Recently I’ve been writing Selenium tests for a large web application. The tests cover the most important features, and the suite grows nicely, but some flaky tests causing much pain and making the progress slower.
These random errors are best eliminated, so I decided to add checks to detect client side log messages.
Detecting browser log messages
I considered two ways of reading client side log entries:
- Using the Selenium’s built in mechanism via DesiredCapabilities to query log messages.
There are many other ways of doing this, like opening the developer console and taking a screenshot of it or using a custom browser plug-in, but this time I’ve tried to keep things simple. I also did not want to modify the application’s error handling for the sake of the tests.
Reading the logs via Selenium API is reliable and simple. All it takes is to instantiate the WebDriver with the proper settings.
Then check the log messages:
Unfortunately, the only important information I was able to get through this API is the log message, not the line numbers or the stack traces. On the plus side, all error messages - including the ones during page load - can be acquired.
Testing small or extremely deterministic applications this might be enough, as simply reproducing the steps manually will bring forth the bug with all the relevant technical data.
Of course, errors contain much more information than just a message. One way to work around the problem with the previous method is to capture the exceptions in the browser. This can be a bit brittle and cumbersome, because it needs an agent to track errors and log messages and provide a way to query them. If the agent is subject to some kind of abuse, it might sabotage the log recording or even break the tests. Because I didn’t want to modify the system under test, I inject the agent to the browser after every page load. This means the agent is unable to provide information about errors that occurred before the page is completely loaded.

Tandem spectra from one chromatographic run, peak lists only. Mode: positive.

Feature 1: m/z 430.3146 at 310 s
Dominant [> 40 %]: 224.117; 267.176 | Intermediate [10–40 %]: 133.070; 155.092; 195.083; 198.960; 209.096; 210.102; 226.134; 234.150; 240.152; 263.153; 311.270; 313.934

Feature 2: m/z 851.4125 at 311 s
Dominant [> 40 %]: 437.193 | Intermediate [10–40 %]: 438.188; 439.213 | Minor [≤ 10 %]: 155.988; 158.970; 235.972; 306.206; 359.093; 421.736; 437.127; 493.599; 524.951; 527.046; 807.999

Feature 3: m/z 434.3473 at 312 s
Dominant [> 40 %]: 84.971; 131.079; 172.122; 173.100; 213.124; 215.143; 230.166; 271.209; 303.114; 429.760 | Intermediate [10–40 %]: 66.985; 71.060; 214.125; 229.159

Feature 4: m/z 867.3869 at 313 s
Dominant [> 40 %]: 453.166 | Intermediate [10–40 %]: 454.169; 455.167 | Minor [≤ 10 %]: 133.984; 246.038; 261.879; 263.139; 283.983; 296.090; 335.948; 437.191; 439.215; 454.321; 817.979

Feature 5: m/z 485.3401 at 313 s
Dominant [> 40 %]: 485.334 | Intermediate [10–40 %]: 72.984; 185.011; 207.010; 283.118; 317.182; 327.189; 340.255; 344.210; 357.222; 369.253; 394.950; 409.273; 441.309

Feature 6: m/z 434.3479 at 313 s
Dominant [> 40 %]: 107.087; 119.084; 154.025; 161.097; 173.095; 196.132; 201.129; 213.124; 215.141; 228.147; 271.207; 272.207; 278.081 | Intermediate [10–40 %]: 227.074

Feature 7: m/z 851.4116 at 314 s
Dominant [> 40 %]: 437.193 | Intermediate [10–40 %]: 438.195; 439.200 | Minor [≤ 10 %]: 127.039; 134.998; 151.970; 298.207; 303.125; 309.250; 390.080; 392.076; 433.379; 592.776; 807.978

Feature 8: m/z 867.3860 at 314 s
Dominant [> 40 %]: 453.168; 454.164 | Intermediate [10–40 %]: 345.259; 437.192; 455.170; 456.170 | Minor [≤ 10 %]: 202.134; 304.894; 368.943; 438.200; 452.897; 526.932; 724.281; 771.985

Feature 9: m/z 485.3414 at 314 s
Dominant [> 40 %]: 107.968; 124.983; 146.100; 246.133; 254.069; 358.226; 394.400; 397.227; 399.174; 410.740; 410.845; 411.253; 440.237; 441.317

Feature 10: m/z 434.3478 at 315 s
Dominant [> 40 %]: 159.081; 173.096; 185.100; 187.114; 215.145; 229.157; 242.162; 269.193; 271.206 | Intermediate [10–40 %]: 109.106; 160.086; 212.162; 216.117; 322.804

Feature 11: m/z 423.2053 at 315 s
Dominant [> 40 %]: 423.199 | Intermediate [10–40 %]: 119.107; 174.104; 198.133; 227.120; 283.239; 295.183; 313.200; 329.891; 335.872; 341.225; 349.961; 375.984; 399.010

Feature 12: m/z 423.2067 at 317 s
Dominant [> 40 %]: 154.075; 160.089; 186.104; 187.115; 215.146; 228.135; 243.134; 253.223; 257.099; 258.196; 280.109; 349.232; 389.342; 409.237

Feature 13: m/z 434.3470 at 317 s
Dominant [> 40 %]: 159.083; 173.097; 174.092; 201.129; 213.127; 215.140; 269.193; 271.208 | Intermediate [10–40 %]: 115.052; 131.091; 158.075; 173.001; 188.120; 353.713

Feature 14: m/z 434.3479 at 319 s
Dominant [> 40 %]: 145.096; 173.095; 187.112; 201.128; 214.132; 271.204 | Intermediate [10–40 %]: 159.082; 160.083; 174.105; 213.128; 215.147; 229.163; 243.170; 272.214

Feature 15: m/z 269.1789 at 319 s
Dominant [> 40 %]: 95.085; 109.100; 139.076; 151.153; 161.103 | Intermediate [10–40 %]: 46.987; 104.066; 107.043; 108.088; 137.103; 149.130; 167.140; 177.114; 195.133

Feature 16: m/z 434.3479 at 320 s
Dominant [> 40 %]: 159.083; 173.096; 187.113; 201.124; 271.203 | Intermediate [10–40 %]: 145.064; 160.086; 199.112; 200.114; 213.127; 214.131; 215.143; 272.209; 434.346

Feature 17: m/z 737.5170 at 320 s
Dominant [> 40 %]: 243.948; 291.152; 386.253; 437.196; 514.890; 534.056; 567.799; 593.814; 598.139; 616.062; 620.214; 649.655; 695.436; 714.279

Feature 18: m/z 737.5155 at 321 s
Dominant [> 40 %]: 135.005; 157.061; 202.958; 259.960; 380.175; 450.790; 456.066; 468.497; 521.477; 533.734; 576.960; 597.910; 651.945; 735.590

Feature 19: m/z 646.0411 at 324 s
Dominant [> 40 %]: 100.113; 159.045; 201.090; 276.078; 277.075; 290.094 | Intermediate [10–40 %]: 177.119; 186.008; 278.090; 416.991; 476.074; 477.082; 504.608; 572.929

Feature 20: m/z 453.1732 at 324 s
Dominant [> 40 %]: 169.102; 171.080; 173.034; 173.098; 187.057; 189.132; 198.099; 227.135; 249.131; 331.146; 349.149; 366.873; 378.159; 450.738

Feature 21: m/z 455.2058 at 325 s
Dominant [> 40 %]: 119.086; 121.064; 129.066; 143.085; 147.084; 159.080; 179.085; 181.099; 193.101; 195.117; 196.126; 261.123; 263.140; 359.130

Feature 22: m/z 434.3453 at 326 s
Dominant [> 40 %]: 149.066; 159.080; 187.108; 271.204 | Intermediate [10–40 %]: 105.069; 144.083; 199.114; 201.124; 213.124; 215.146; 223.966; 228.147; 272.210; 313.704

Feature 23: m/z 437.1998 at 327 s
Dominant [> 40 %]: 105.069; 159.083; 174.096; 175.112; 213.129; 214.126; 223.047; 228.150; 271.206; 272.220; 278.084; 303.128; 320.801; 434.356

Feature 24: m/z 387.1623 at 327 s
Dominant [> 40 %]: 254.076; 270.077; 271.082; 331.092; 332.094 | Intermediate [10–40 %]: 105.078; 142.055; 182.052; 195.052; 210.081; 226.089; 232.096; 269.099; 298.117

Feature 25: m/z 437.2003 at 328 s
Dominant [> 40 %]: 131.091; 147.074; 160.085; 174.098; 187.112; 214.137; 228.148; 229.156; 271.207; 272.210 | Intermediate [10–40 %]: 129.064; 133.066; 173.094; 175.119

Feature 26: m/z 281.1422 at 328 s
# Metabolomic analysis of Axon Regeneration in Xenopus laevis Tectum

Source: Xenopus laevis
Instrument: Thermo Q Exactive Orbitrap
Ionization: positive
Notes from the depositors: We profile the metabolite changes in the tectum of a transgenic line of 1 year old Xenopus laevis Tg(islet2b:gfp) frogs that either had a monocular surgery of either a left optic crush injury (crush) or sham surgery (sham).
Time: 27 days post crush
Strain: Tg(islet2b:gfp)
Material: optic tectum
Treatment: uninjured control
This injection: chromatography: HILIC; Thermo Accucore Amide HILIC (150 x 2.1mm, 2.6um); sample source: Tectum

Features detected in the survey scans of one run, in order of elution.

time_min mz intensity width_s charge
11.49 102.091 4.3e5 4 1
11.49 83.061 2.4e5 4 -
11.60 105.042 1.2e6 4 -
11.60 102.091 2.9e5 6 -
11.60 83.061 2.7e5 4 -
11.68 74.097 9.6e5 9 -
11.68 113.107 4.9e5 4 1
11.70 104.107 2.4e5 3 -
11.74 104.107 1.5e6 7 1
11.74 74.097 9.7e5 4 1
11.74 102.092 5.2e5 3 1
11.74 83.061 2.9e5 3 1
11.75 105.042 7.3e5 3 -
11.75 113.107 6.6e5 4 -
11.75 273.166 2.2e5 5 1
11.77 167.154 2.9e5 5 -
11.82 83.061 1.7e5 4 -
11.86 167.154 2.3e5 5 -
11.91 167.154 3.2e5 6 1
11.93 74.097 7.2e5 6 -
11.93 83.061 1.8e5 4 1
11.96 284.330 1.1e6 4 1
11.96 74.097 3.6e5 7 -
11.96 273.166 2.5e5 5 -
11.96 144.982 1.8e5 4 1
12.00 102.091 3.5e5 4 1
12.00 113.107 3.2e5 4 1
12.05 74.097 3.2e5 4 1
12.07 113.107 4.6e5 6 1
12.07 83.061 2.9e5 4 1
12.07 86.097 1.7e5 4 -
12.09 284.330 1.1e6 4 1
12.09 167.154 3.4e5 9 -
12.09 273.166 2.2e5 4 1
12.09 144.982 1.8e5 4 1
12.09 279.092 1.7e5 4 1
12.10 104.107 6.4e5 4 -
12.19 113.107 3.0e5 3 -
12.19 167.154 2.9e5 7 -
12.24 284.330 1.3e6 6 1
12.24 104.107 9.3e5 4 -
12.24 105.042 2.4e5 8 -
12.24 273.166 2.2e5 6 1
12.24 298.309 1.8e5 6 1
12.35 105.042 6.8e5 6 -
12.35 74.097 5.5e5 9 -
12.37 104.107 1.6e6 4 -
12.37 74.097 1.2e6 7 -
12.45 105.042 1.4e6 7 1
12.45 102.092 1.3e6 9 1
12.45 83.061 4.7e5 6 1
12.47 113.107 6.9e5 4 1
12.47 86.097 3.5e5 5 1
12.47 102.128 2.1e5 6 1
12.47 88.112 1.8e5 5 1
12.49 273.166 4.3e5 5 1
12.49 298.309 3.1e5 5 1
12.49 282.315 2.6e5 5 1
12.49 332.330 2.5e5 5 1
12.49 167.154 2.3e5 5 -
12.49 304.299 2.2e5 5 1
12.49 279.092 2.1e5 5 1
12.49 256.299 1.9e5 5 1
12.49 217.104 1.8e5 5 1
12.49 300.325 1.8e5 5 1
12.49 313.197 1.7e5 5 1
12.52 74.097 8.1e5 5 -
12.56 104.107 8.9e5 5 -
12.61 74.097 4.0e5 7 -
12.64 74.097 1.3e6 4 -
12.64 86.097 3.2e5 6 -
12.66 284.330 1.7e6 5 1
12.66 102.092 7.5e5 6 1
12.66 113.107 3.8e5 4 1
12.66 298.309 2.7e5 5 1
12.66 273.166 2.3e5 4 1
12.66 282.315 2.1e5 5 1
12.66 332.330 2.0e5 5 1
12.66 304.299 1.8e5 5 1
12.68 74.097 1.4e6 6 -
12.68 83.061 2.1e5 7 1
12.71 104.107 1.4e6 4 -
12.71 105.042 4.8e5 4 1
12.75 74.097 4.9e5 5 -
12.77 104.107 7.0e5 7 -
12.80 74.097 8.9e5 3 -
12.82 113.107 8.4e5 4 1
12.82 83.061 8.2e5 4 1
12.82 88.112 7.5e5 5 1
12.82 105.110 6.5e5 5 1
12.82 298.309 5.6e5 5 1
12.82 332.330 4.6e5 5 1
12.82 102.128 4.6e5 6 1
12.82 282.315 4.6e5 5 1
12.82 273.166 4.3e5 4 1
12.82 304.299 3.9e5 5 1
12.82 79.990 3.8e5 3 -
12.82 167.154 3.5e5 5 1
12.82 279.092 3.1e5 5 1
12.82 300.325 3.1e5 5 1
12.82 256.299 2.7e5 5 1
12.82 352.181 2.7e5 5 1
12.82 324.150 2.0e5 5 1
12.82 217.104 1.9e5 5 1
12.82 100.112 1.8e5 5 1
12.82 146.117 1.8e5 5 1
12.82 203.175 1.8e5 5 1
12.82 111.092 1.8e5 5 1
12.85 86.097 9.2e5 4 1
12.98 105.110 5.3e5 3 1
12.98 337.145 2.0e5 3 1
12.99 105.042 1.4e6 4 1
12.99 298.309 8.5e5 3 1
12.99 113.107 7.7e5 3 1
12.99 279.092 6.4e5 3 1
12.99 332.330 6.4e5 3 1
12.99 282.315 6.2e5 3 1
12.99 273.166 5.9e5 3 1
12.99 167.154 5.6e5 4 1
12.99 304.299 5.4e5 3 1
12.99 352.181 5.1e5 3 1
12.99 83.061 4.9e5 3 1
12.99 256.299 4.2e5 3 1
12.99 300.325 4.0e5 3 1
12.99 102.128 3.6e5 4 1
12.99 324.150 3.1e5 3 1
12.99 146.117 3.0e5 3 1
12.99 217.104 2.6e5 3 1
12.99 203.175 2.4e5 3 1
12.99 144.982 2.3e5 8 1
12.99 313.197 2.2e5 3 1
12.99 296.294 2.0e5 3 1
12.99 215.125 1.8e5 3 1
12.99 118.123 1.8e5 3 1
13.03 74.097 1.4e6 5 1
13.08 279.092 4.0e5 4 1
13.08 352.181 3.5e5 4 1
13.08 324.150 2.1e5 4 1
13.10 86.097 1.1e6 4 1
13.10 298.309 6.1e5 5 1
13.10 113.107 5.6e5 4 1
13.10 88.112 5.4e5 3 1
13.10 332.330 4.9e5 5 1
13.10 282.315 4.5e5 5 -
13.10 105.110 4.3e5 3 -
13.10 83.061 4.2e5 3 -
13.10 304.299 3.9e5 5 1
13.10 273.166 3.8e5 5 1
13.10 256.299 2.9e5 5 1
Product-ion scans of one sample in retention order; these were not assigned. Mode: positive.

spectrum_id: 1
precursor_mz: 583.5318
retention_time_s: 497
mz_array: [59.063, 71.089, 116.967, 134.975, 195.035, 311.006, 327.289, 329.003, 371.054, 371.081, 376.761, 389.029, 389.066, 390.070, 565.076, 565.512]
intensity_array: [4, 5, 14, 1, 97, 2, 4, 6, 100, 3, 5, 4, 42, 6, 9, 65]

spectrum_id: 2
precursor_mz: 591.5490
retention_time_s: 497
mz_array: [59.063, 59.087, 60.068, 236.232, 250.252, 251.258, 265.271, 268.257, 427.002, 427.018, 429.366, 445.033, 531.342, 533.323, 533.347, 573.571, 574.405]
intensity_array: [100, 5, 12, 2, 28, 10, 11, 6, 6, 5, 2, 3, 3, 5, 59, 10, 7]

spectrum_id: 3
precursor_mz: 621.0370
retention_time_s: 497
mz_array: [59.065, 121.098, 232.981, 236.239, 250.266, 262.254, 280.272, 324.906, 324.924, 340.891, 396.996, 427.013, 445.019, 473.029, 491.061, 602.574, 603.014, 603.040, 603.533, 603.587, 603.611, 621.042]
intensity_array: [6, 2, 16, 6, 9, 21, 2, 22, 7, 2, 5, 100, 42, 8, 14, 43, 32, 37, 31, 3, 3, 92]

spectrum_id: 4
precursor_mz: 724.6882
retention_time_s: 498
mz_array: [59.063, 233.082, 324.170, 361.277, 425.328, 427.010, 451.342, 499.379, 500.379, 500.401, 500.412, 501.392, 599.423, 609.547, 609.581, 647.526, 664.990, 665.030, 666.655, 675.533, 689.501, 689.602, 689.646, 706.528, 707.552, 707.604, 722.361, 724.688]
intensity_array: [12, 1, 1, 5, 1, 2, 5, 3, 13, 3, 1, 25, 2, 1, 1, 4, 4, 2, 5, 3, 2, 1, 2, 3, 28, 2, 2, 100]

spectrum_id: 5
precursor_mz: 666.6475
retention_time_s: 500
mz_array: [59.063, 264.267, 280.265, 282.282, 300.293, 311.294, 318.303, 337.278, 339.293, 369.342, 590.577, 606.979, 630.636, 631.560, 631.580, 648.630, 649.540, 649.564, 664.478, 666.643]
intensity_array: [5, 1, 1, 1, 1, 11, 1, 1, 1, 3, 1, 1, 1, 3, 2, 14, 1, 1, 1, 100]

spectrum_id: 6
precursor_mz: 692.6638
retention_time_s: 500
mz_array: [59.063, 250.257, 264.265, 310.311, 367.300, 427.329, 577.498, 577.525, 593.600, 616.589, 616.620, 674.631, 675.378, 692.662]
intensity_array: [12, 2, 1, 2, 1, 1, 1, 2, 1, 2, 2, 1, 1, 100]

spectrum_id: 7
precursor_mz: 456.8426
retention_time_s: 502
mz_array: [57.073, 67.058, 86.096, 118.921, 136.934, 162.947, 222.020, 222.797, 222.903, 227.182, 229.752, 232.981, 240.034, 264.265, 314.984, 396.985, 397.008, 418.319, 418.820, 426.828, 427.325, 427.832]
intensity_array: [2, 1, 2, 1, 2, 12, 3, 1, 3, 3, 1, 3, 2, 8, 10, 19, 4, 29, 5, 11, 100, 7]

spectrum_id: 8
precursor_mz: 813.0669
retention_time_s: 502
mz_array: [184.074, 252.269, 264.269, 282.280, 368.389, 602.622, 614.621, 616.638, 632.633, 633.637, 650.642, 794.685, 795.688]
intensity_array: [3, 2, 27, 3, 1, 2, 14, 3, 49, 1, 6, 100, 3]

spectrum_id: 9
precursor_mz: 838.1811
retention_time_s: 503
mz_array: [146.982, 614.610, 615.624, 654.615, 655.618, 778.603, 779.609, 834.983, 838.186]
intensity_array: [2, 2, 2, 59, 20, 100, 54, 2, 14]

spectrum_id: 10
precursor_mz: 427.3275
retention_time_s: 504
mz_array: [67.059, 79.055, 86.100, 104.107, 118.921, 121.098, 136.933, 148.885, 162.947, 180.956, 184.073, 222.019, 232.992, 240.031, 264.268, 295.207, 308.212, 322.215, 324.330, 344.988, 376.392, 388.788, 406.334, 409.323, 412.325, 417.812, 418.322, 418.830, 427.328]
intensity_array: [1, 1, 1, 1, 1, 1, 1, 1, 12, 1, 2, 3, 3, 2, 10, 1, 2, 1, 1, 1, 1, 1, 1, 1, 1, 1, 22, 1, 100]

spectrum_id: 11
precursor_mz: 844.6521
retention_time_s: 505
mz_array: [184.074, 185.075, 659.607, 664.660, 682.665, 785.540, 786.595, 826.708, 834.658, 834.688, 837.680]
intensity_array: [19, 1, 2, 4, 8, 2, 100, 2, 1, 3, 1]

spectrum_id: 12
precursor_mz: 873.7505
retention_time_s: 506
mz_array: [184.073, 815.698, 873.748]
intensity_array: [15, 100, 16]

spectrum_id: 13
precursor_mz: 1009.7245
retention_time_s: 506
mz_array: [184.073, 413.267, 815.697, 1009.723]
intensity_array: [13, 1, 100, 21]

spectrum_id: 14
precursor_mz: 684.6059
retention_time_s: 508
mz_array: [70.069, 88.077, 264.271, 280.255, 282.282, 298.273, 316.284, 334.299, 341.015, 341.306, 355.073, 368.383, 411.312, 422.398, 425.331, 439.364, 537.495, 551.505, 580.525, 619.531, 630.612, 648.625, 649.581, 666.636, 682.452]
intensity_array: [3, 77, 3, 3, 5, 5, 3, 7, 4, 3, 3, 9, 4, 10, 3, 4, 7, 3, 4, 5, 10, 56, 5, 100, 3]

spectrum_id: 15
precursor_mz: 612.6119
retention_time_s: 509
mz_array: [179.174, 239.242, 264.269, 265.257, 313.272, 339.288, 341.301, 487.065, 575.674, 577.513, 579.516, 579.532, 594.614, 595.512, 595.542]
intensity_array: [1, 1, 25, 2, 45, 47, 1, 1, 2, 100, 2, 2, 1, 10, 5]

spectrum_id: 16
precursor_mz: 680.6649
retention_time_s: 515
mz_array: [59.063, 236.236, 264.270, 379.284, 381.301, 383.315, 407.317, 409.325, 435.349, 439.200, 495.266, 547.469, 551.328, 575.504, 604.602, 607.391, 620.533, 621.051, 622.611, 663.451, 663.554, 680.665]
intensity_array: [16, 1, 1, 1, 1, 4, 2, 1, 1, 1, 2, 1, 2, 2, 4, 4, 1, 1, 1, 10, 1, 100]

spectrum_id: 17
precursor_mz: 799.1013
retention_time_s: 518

As you can see, the agent keeps track of not only the errors and log messages, but also preserves the associated stack traces. For practical reasons the agent above can be injected many times to the same page without causing any problems. This is handy, because it eliminates the need to keep track whether the script is already injected or not.
The captured events can be checked easily with the following code:
Making assertions and reports from client side logs
This approach has some limitations though, as it can work properly for testing one page applications only. When a test scenario performs an action that leads to another webpage, all previously collected data simply vanish with the fresh page load.